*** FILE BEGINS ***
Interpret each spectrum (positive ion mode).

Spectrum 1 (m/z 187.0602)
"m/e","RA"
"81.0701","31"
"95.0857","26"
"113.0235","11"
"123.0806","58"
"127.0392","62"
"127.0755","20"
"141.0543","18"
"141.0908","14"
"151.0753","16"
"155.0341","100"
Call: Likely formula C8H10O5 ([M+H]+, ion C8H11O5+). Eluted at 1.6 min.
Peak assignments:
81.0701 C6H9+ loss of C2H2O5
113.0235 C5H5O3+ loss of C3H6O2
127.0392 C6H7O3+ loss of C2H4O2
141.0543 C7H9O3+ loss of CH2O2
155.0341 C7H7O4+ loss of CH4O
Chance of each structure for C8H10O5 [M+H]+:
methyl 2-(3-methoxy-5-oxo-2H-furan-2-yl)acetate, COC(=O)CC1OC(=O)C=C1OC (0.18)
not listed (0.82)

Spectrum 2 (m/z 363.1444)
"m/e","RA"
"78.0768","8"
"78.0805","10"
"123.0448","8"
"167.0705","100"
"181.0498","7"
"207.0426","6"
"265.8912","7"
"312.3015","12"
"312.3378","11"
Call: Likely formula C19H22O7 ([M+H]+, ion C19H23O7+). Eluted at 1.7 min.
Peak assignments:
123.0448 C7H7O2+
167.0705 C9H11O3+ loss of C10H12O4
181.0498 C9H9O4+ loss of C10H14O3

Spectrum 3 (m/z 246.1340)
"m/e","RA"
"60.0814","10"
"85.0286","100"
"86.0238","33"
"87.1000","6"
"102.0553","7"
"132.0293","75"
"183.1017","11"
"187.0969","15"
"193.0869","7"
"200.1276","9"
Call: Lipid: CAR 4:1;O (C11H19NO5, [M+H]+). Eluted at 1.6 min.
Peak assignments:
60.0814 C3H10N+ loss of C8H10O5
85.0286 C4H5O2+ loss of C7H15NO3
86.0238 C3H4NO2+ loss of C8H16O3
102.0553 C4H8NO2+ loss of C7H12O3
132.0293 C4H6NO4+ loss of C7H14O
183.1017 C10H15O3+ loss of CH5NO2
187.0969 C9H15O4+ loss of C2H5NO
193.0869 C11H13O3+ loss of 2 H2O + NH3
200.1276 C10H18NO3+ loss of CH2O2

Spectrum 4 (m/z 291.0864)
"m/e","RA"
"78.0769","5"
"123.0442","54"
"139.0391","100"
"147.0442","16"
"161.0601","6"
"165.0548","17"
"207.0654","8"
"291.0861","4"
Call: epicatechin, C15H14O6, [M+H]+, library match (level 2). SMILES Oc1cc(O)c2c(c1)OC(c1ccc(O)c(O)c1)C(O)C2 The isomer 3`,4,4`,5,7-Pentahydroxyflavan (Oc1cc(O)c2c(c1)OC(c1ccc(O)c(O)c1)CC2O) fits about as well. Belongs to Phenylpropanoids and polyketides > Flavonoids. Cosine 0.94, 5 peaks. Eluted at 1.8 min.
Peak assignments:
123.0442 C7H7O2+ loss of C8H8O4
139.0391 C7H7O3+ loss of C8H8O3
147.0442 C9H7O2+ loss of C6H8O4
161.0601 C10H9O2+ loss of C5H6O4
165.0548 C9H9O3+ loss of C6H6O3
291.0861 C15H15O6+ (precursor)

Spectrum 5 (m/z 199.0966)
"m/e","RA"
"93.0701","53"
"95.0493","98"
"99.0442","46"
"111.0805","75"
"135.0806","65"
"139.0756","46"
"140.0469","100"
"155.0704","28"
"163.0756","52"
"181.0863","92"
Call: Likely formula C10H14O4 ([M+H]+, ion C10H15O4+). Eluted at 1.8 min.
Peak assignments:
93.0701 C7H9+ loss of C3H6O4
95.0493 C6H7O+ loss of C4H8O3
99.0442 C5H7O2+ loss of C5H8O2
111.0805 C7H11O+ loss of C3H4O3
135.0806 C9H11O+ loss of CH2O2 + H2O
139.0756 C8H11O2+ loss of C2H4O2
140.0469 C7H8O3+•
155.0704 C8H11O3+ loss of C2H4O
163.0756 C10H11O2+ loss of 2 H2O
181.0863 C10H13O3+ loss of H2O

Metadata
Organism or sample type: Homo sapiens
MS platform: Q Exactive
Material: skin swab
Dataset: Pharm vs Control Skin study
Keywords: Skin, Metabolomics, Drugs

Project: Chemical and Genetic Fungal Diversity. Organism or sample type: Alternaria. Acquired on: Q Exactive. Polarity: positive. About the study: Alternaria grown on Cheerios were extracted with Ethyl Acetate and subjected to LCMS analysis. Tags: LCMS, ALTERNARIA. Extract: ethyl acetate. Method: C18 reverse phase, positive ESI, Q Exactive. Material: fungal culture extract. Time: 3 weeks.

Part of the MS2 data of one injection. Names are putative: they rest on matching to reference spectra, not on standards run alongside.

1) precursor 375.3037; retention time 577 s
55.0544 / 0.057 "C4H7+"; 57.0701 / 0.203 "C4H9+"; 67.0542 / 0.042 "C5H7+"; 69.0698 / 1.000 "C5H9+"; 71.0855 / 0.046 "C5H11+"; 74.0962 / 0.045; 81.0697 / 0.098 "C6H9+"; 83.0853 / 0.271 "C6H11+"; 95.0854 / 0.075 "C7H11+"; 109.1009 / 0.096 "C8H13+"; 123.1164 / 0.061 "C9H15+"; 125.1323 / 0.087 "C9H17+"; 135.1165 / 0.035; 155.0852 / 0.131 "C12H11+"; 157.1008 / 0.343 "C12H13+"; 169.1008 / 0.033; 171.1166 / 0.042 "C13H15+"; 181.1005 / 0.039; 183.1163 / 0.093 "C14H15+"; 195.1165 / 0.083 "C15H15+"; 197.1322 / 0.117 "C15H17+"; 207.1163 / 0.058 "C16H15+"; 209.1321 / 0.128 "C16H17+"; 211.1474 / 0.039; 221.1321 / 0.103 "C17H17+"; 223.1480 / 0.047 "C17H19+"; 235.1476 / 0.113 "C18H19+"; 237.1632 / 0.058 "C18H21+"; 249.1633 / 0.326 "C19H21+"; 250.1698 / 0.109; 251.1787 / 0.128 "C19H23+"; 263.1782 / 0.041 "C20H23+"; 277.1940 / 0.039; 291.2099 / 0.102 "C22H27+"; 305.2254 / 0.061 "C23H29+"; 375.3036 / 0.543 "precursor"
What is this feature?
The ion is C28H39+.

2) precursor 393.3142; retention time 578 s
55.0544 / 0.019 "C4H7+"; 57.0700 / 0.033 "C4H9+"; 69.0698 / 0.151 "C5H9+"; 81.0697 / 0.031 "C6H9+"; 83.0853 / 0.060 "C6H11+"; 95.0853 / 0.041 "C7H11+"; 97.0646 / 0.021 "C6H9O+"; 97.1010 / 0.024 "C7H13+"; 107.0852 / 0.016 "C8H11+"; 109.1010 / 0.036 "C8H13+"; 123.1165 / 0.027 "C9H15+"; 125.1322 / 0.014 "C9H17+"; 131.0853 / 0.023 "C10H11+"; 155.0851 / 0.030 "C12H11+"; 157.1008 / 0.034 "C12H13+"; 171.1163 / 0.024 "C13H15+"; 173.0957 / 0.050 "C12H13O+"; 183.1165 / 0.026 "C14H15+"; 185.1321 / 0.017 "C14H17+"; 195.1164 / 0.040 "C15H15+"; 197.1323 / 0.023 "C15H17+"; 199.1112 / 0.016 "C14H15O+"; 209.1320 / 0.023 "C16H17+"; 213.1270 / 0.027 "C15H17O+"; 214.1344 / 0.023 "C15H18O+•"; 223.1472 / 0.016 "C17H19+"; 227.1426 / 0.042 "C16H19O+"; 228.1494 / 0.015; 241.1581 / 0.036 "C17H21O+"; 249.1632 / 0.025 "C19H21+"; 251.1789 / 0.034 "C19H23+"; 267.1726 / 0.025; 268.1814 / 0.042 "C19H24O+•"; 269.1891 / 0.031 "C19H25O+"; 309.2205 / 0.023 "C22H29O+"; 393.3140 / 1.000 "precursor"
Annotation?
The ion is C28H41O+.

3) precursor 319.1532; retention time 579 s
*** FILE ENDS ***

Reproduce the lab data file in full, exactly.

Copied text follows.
Interpret each spectrum (positive ion mode).

Spectrum 1 (m/z 187.0602)
"m/e","RA"
"81.0701","31"
"95.0857","26"
"113.0235","11"
"123.0806","58"
"127.0392","62"
"127.0755","20"
"141.0543","18"
"141.0908","14"
"151.0753","16"
"155.0341","100"
Call: Likely formula C8H10O5 ([M+H]+, ion C8H11O5+). Eluted at 1.6 min.
Peak assignments:
81.0701 C6H9+ loss of C2H2O5
113.0235 C5H5O3+ loss of C3H6O2
127.0392 C6H7O3+ loss of C2H4O2
141.0543 C7H9O3+ loss of CH2O2
155.0341 C7H7O4+ loss of CH4O
Chance of each structure for C8H10O5 [M+H]+:
methyl 2-(3-methoxy-5-oxo-2H-furan-2-yl)acetate, COC(=O)CC1OC(=O)C=C1OC (0.18)
not listed (0.82)

Spectrum 2 (m/z 363.1444)
"m/e","RA"
"78.0768","8"
"78.0805","10"
"123.0448","8"
"167.0705","100"
"181.0498","7"
"207.0426","6"
"265.8912","7"
"312.3015","12"
"312.3378","11"
Call: Likely formula C19H22O7 ([M+H]+, ion C19H23O7+). Eluted at 1.7 min.
Peak assignments:
123.0448 C7H7O2+
167.0705 C9H11O3+ loss of C10H12O4
181.0498 C9H9O4+ loss of C10H14O3

Spectrum 3 (m/z 246.1340)
"m/e","RA"
"60.0814","10"
"85.0286","100"
"86.0238","33"
"87.1000","6"
"102.0553","7"
"132.0293","75"
"183.1017","11"
"187.0969","15"
"193.0869","7"
"200.1276","9"
Call: Lipid: CAR 4:1;O (C11H19NO5, [M+H]+). Eluted at 1.6 min.
Peak assignments:
60.0814 C3H10N+ loss of C8H10O5
85.0286 C4H5O2+ loss of C7H15NO3
86.0238 C3H4NO2+ loss of C8H16O3
102.0553 C4H8NO2+ loss of C7H12O3
132.0293 C4H6NO4+ loss of C7H14O
183.1017 C10H15O3+ loss of CH5NO2
187.0969 C9H15O4+ loss of C2H5NO
193.0869 C11H13O3+ loss of 2 H2O + NH3
200.1276 C10H18NO3+ loss of CH2O2

Spectrum 4 (m/z 291.0864)
"m/e","RA"
"78.0769","5"
"123.0442","54"
"139.0391","100"
"147.0442","16"
"161.0601","6"
"165.0548","17"
"207.0654","8"
"291.0861","4"
Call: epicatechin, C15H14O6, [M+H]+, library match (level 2). SMILES Oc1cc(O)c2c(c1)OC(c1ccc(O)c(O)c1)C(O)C2 The isomer 3`,4,4`,5,7-Pentahydroxyflavan (Oc1cc(O)c2c(c1)OC(c1ccc(O)c(O)c1)CC2O) fits about as well. Belongs to Phenylpropanoids and polyketides > Flavonoids. Cosine 0.94, 5 peaks. Eluted at 1.8 min.
Peak assignments:
123.0442 C7H7O2+ loss of C8H8O4
139.0391 C7H7O3+ loss of C8H8O3
147.0442 C9H7O2+ loss of C6H8O4
161.0601 C10H9O2+ loss of C5H6O4
165.0548 C9H9O3+ loss of C6H6O3
291.0861 C15H15O6+ (precursor)

Spectrum 5 (m/z 199.0966)
"m/e","RA"
"93.0701","53"
"95.0493","98"
"99.0442","46"
"111.0805","75"
"135.0806","65"
"139.0756","46"
"140.0469","100"
"155.0704","28"
"163.0756","52"
"181.0863","92"
Call: Likely formula C10H14O4 ([M+H]+, ion C10H15O4+). Eluted at 1.8 min.
Peak assignments:
93.0701 C7H9+ loss of C3H6O4
95.0493 C6H7O+ loss of C4H8O3
99.0442 C5H7O2+ loss of C5H8O2
111.0805 C7H11O+ loss of C3H4O3
135.0806 C9H11O+ loss of CH2O2 + H2O
139.0756 C8H11O2+ loss of C2H4O2
140.0469 C7H8O3+•
155.0704 C8H11O3+ loss of C2H4O
163.0756 C10H11O2+ loss of 2 H2O
181.0863 C10H13O3+ loss of H2O

Metadata
Organism or sample type: Homo sapiens
MS platform: Q Exactive
Material: skin swab
Dataset: Pharm vs Control Skin study
Keywords: Skin, Metabolomics, Drugs

Project: Chemical and Genetic Fungal Diversity. Organism or sample type: Alternaria. Acquired on: Q Exactive. Polarity: positive. About the study: Alternaria grown on Cheerios were extracted with Ethyl Acetate and subjected to LCMS analysis. Tags: LCMS, ALTERNARIA. Extract: ethyl acetate. Method: C18 reverse phase, positive ESI, Q Exactive. Material: fungal culture extract. Time: 3 weeks.

Part of the MS2 data of one injection. Names are putative: they rest on matching to reference spectra, not on standards run alongside.

1) precursor 375.3037; retention time 577 s
55.0544 / 0.057 "C4H7+"; 57.0701 / 0.203 "C4H9+"; 67.0542 / 0.042 "C5H7+"; 69.0698 / 1.000 "C5H9+"; 71.0855 / 0.046 "C5H11+"; 74.0962 / 0.045; 81.0697 / 0.098 "C6H9+"; 83.0853 / 0.271 "C6H11+"; 95.0854 / 0.075 "C7H11+"; 109.1009 / 0.096 "C8H13+"; 123.1164 / 0.061 "C9H15+"; 125.1323 / 0.087 "C9H17+"; 135.1165 / 0.035; 155.0852 / 0.131 "C12H11+"; 157.1008 / 0.343 "C12H13+"; 169.1008 / 0.033; 171.1166 / 0.042 "C13H15+"; 181.1005 / 0.039; 183.1163 / 0.093 "C14H15+"; 195.1165 / 0.083 "C15H15+"; 197.1322 / 0.117 "C15H17+"; 207.1163 / 0.058 "C16H15+"; 209.1321 / 0.128 "C16H17+"; 211.1474 / 0.039; 221.1321 / 0.103 "C17H17+"; 223.1480 / 0.047 "C17H19+"; 235.1476 / 0.113 "C18H19+"; 237.1632 / 0.058 "C18H21+"; 249.1633 / 0.326 "C19H21+"; 250.1698 / 0.109; 251.1787 / 0.128 "C19H23+"; 263.1782 / 0.041 "C20H23+"; 277.1940 / 0.039; 291.2099 / 0.102 "C22H27+"; 305.2254 / 0.061 "C23H29+"; 375.3036 / 0.543 "precursor"
What is this feature?
The ion is C28H39+.

2) precursor 393.3142; retention time 578 s
55.0544 / 0.019 "C4H7+"; 57.0700 / 0.033 "C4H9+"; 69.0698 / 0.151 "C5H9+"; 81.0697 / 0.031 "C6H9+"; 83.0853 / 0.060 "C6H11+"; 95.0853 / 0.041 "C7H11+"; 97.0646 / 0.021 "C6H9O+"; 97.1010 / 0.024 "C7H13+"; 107.0852 / 0.016 "C8H11+"; 109.1010 / 0.036 "C8H13+"; 123.1165 / 0.027 "C9H15+"; 125.1322 / 0.014 "C9H17+"; 131.0853 / 0.023 "C10H11+"; 155.0851 / 0.030 "C12H11+"; 157.1008 / 0.034 "C12H13+"; 171.1163 / 0.024 "C13H15+"; 173.0957 / 0.050 "C12H13O+"; 183.1165 / 0.026 "C14H15+"; 185.1321 / 0.017 "C14H17+"; 195.1164 / 0.040 "C15H15+"; 197.1323 / 0.023 "C15H17+"; 199.1112 / 0.016 "C14H15O+"; 209.1320 / 0.023 "C16H17+"; 213.1270 / 0.027 "C15H17O+"; 214.1344 / 0.023 "C15H18O+•"; 223.1472 / 0.016 "C17H19+"; 227.1426 / 0.042 "C16H19O+"; 228.1494 / 0.015; 241.1581 / 0.036 "C17H21O+"; 249.1632 / 0.025 "C19H21+"; 251.1789 / 0.034 "C19H23+"; 267.1726 / 0.025; 268.1814 / 0.042 "C19H24O+•"; 269.1891 / 0.031 "C19H25O+"; 309.2205 / 0.023 "C22H29O+"; 393.3140 / 1.000 "precursor"
Annotation?
The ion is C28H41O+.

3) precursor 319.1532; retention time 579 s